It is worth noting that, there seems to be some discrepancy between the results of our previous report [18] and the current results for the regulation relationship between Twist 1 and PPARγ expression. In our previous work, Twist 1 lentivirus interference increased PPAR gamma expression in the day 4th differentiation induction cells, while a downregulation of PPARγ was reported under Twist 1 lentivirus interference in the current study. In fact, the research material is quite different between the present study and the previous work [18], which should be responsible for the main inconsistence. In our previous work, we infected Twist 1 interference lentivirus to the 3T3-L1 preadipocytes, and found an increase in PPARγ expression at day 4th differentiation induction under interference of Twist 1. However, in the present study, mature adipocytes were our research objects, and Twist 1 interference lentivirus was infected to 3T3-L1 mature adipocytes after 12–14 days differentiation induction. As we know, adipogenesis process was a complex process regulated by multi-genes, adipocytes located in the day 4th differentiation induction was not yet stable, and was a form of transitional cell phase, which means lots of instability and complexity. It can’t be excluded that the increase of PPARγ expression at day 4th differentiation induction may not be the direct effect of Twist 1. But mature adipocytes experienced after 12–14 days differentiation induction were stable, without these above concerns. Further, in the present study, we introduced Twist 1 overexpression and PPAR gamma inhibitor to explore the full regulation relationship between Twist 1 and PPAR gamma, which can reflect the relationship of both genes from different levels.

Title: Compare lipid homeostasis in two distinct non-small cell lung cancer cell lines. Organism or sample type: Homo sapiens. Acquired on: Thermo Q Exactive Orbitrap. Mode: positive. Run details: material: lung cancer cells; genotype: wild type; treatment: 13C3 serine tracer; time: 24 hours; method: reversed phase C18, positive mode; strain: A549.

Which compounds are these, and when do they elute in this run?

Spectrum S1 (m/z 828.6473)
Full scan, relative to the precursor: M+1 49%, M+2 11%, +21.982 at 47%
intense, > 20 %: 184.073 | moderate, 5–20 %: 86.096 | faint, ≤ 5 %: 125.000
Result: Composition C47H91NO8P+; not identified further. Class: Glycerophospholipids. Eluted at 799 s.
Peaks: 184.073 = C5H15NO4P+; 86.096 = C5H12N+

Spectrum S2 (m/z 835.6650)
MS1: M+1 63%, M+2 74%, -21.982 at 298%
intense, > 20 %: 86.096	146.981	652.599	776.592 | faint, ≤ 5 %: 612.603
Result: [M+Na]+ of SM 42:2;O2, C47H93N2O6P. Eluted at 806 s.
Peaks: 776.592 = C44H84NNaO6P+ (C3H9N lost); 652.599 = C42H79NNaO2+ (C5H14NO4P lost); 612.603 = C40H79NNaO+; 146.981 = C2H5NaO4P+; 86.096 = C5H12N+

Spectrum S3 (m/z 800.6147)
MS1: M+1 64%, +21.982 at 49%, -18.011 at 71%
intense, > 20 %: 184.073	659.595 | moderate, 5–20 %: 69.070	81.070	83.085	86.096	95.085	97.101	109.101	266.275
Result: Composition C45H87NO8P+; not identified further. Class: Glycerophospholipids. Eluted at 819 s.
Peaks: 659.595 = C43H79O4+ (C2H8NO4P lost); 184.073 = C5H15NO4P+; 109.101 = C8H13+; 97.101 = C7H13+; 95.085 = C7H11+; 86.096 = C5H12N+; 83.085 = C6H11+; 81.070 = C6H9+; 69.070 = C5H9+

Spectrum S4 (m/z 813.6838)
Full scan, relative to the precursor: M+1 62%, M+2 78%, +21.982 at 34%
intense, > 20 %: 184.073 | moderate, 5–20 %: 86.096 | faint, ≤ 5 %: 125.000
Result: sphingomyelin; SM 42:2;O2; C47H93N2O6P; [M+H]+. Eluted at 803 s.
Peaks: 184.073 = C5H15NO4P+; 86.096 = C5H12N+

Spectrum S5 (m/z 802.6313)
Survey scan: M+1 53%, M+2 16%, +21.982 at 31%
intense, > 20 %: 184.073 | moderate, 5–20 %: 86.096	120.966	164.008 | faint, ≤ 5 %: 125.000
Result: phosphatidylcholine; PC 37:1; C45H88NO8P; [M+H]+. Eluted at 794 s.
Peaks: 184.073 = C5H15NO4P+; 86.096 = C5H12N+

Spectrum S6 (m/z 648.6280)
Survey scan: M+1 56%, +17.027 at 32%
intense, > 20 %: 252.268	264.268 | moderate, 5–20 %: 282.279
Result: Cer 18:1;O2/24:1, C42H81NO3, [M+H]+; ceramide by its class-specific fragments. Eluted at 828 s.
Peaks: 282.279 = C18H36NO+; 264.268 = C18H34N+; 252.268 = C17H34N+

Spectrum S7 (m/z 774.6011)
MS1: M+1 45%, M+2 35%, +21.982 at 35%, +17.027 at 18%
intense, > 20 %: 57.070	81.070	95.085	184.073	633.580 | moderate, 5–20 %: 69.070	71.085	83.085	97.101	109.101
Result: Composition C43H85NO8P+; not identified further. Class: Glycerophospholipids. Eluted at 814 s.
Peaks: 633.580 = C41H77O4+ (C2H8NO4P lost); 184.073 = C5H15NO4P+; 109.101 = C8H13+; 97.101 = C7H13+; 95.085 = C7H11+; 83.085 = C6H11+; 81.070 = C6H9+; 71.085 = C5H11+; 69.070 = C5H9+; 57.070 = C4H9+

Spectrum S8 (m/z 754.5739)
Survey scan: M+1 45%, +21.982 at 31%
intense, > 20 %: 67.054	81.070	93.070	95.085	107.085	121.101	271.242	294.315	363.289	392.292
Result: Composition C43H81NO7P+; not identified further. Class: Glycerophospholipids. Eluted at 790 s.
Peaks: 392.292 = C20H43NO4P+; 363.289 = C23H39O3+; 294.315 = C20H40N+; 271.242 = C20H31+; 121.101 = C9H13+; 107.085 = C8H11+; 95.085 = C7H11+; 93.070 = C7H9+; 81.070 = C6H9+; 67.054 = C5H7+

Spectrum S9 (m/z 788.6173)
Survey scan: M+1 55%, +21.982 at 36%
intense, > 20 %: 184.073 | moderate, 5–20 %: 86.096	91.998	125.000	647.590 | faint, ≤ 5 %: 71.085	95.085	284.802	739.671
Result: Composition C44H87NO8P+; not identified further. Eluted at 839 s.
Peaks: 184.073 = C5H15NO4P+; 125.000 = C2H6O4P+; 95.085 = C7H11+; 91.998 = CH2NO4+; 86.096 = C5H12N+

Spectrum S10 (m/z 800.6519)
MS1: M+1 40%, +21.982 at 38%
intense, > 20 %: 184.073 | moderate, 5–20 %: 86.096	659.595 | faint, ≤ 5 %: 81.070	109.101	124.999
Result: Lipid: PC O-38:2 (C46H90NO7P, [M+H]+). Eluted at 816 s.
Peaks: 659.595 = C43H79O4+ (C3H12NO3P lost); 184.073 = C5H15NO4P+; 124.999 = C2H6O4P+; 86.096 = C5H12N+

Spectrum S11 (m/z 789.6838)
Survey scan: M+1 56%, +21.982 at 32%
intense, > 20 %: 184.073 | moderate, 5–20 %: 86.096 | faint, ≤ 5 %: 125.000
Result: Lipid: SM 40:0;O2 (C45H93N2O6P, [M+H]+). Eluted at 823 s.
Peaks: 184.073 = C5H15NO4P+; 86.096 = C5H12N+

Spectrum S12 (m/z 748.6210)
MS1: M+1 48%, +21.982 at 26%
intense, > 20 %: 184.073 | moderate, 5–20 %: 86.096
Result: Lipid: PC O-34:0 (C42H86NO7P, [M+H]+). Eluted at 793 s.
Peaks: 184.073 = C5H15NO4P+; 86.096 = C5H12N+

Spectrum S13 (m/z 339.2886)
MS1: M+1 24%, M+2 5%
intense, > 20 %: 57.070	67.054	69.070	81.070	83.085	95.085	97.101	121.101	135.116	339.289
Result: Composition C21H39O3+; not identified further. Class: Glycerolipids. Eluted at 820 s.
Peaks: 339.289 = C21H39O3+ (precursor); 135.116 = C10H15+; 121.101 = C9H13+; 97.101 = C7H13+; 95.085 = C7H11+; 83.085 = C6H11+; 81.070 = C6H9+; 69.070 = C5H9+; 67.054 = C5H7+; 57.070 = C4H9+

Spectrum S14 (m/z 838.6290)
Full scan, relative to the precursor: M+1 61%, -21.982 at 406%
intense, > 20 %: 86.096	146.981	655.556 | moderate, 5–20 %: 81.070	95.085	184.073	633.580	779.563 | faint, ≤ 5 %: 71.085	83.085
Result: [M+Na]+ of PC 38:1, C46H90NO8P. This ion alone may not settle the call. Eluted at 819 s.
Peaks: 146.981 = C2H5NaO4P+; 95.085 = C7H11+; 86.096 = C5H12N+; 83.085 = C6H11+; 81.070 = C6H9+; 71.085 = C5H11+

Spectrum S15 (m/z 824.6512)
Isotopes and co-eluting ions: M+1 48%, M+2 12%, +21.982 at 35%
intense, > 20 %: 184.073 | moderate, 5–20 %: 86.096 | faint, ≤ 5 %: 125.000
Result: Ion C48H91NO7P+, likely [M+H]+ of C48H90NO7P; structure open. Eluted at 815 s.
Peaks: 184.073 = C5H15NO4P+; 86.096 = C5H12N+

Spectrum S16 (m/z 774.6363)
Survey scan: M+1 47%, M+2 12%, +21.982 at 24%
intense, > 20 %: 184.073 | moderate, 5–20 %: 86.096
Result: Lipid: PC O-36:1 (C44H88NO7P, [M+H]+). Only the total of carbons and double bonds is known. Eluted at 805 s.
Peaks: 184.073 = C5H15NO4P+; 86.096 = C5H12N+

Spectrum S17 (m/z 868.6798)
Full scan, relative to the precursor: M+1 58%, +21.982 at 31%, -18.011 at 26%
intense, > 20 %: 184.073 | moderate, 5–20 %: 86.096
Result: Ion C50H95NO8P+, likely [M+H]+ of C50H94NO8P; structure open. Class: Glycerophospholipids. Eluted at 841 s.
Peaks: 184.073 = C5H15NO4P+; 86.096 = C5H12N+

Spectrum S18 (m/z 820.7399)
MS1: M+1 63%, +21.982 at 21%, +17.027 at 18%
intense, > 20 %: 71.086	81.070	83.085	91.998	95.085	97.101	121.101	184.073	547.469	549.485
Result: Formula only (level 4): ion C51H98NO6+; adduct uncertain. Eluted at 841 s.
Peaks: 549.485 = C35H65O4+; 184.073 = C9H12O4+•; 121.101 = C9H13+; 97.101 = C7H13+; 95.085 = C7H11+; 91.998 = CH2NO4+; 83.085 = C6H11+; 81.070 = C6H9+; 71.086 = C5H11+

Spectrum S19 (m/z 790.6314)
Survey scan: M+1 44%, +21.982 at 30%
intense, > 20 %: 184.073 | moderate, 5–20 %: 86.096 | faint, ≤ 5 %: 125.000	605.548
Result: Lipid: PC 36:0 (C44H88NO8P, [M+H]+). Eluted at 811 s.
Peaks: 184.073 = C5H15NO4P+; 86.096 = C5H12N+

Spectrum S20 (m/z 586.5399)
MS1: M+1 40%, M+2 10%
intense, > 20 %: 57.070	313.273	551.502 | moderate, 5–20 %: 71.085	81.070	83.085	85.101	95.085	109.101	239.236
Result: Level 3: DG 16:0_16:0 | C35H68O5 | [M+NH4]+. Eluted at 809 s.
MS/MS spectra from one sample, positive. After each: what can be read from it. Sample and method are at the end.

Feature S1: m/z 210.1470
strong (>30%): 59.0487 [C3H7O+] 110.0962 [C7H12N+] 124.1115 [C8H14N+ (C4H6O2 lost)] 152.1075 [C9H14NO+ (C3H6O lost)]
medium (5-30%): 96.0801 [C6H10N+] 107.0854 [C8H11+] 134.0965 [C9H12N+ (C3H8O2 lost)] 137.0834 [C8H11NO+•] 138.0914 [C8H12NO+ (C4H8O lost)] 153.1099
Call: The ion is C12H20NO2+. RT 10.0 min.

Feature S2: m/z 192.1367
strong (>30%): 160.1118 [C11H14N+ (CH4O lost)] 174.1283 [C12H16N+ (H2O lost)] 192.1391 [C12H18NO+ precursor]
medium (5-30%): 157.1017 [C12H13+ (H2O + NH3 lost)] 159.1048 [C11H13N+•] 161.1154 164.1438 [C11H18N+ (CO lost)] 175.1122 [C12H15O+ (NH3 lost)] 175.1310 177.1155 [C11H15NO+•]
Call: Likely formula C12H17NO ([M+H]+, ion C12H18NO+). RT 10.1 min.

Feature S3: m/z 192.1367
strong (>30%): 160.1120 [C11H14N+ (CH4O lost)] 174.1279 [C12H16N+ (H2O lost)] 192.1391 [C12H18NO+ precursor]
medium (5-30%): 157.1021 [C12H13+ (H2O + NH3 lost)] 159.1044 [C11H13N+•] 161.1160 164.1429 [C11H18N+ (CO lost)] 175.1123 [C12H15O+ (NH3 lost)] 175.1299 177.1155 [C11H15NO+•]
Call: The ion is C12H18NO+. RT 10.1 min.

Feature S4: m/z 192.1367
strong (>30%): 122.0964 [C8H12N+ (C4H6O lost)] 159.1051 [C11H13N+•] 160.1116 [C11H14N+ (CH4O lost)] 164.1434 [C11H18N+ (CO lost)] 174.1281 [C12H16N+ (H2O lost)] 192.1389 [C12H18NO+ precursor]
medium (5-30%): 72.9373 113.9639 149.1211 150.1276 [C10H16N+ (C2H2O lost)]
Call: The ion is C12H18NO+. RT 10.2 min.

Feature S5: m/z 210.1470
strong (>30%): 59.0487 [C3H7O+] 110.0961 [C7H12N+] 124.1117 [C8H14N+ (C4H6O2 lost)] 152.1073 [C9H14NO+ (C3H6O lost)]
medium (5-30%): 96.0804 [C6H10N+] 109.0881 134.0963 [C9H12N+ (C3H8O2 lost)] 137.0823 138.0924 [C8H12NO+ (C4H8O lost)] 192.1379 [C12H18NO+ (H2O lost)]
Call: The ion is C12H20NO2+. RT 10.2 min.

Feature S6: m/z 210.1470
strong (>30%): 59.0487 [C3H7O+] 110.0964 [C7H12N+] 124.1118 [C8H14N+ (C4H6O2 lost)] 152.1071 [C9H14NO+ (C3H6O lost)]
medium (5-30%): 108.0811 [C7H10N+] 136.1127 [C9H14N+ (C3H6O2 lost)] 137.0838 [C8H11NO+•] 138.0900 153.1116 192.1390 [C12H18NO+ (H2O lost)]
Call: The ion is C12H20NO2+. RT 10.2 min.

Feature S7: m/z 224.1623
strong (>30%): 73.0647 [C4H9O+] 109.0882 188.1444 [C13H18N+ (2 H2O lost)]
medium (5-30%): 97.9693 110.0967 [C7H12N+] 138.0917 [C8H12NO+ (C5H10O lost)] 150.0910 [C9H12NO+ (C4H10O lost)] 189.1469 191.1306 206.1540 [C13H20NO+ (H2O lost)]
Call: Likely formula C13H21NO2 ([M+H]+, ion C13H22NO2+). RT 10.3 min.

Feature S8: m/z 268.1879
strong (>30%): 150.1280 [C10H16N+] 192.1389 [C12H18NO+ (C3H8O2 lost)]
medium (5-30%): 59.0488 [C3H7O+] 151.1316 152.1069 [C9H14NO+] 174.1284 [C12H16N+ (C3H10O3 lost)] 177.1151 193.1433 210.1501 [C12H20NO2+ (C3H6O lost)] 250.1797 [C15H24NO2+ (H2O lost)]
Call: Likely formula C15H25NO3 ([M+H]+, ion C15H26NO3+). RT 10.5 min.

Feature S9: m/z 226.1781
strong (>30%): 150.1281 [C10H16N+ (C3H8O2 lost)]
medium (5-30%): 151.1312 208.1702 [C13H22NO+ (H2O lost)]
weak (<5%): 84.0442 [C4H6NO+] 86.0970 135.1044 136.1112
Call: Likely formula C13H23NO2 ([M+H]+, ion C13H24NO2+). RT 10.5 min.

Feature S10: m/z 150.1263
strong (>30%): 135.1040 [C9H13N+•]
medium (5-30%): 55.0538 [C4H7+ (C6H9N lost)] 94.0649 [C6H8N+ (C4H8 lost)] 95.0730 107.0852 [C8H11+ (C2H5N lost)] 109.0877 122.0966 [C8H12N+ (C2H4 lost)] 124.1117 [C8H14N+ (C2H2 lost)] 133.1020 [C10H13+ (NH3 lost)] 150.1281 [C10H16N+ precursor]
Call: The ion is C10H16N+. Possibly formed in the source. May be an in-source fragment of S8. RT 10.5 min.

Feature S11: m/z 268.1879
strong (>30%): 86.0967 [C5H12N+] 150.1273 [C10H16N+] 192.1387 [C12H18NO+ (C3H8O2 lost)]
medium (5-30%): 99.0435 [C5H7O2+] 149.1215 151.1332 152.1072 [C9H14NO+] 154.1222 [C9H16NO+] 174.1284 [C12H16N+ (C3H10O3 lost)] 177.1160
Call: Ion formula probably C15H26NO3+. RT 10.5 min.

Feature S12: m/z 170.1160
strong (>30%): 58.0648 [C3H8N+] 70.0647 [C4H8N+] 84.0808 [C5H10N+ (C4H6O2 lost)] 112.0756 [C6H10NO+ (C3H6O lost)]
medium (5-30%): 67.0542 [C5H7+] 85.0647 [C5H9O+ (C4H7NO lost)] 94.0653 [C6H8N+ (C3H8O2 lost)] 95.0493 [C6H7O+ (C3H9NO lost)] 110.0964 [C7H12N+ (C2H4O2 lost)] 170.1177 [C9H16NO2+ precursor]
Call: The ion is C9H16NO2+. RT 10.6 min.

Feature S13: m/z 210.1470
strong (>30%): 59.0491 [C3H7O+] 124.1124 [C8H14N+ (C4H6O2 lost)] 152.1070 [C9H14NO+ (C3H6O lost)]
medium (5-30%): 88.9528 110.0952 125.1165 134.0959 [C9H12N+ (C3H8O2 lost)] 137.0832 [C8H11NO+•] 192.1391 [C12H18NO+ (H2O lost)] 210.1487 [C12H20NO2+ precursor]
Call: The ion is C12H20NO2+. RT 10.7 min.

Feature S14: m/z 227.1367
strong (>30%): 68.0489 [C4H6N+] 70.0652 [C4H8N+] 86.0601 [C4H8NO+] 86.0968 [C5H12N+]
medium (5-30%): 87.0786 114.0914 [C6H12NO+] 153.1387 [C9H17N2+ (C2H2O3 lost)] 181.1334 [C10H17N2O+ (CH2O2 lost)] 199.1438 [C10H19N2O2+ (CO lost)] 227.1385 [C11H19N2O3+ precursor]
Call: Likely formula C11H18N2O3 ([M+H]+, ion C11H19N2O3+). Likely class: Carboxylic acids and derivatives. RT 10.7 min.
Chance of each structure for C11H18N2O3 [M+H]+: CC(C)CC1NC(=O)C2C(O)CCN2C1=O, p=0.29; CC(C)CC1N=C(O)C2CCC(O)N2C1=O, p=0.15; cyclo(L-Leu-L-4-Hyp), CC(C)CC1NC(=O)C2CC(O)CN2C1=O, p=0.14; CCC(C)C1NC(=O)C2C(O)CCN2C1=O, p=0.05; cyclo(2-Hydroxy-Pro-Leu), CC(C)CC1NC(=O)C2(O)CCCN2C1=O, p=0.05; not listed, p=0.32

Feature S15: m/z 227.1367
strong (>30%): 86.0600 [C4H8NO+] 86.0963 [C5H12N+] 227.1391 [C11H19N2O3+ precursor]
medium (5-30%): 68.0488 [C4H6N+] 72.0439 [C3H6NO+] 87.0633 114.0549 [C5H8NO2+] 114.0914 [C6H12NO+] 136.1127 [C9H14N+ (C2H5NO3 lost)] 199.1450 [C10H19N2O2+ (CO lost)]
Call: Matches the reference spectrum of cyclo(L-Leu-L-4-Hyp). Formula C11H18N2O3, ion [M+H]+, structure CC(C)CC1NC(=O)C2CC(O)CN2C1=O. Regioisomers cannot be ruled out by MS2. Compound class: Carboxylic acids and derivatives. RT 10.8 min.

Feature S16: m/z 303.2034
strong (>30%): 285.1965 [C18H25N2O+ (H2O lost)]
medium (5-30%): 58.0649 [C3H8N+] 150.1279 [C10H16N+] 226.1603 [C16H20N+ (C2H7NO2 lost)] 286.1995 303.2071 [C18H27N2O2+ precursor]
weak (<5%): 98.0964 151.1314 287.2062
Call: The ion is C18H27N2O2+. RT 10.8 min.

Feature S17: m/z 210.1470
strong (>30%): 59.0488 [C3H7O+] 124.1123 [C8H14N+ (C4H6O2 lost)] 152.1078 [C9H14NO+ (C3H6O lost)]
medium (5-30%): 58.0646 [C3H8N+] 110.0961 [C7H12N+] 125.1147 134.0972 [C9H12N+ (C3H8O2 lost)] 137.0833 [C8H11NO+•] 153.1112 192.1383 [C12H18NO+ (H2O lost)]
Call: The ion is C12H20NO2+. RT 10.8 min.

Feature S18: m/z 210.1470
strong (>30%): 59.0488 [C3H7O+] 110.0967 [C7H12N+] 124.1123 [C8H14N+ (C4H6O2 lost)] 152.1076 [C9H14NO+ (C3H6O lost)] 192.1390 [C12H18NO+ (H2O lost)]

In summary, in this study, we reported a possible regulatory link between Twist 1 and PPARγ, especially the probable role of Twist 1 in regulating PPARγ expression. PPARγ has been shown to control the Twist 1-SMRT-GPS2 cascade in human adipocytes [17]; however, our results suggest that an interaction between Twist 1 and PPARγ probably exists in 3T3-L1 adipocytes. This regulatory link significantly enriched the gene regulation mechanism of PPARγ and may explain the role of Twist 1 in adipocyte physiology and pathology.

Although not used in this study, a ChIP assay would definitively show the role of Twist 1 in regulating PPARγ. However, our results provide evidence of a regulatory link between Twist 1 and PPARγ, which indicate a possible mechanism of Twist 1 in adipocytes function. Further studies are necessary to fully elucidate the relationship between PPARγ and Twist 1 in adipocyte function.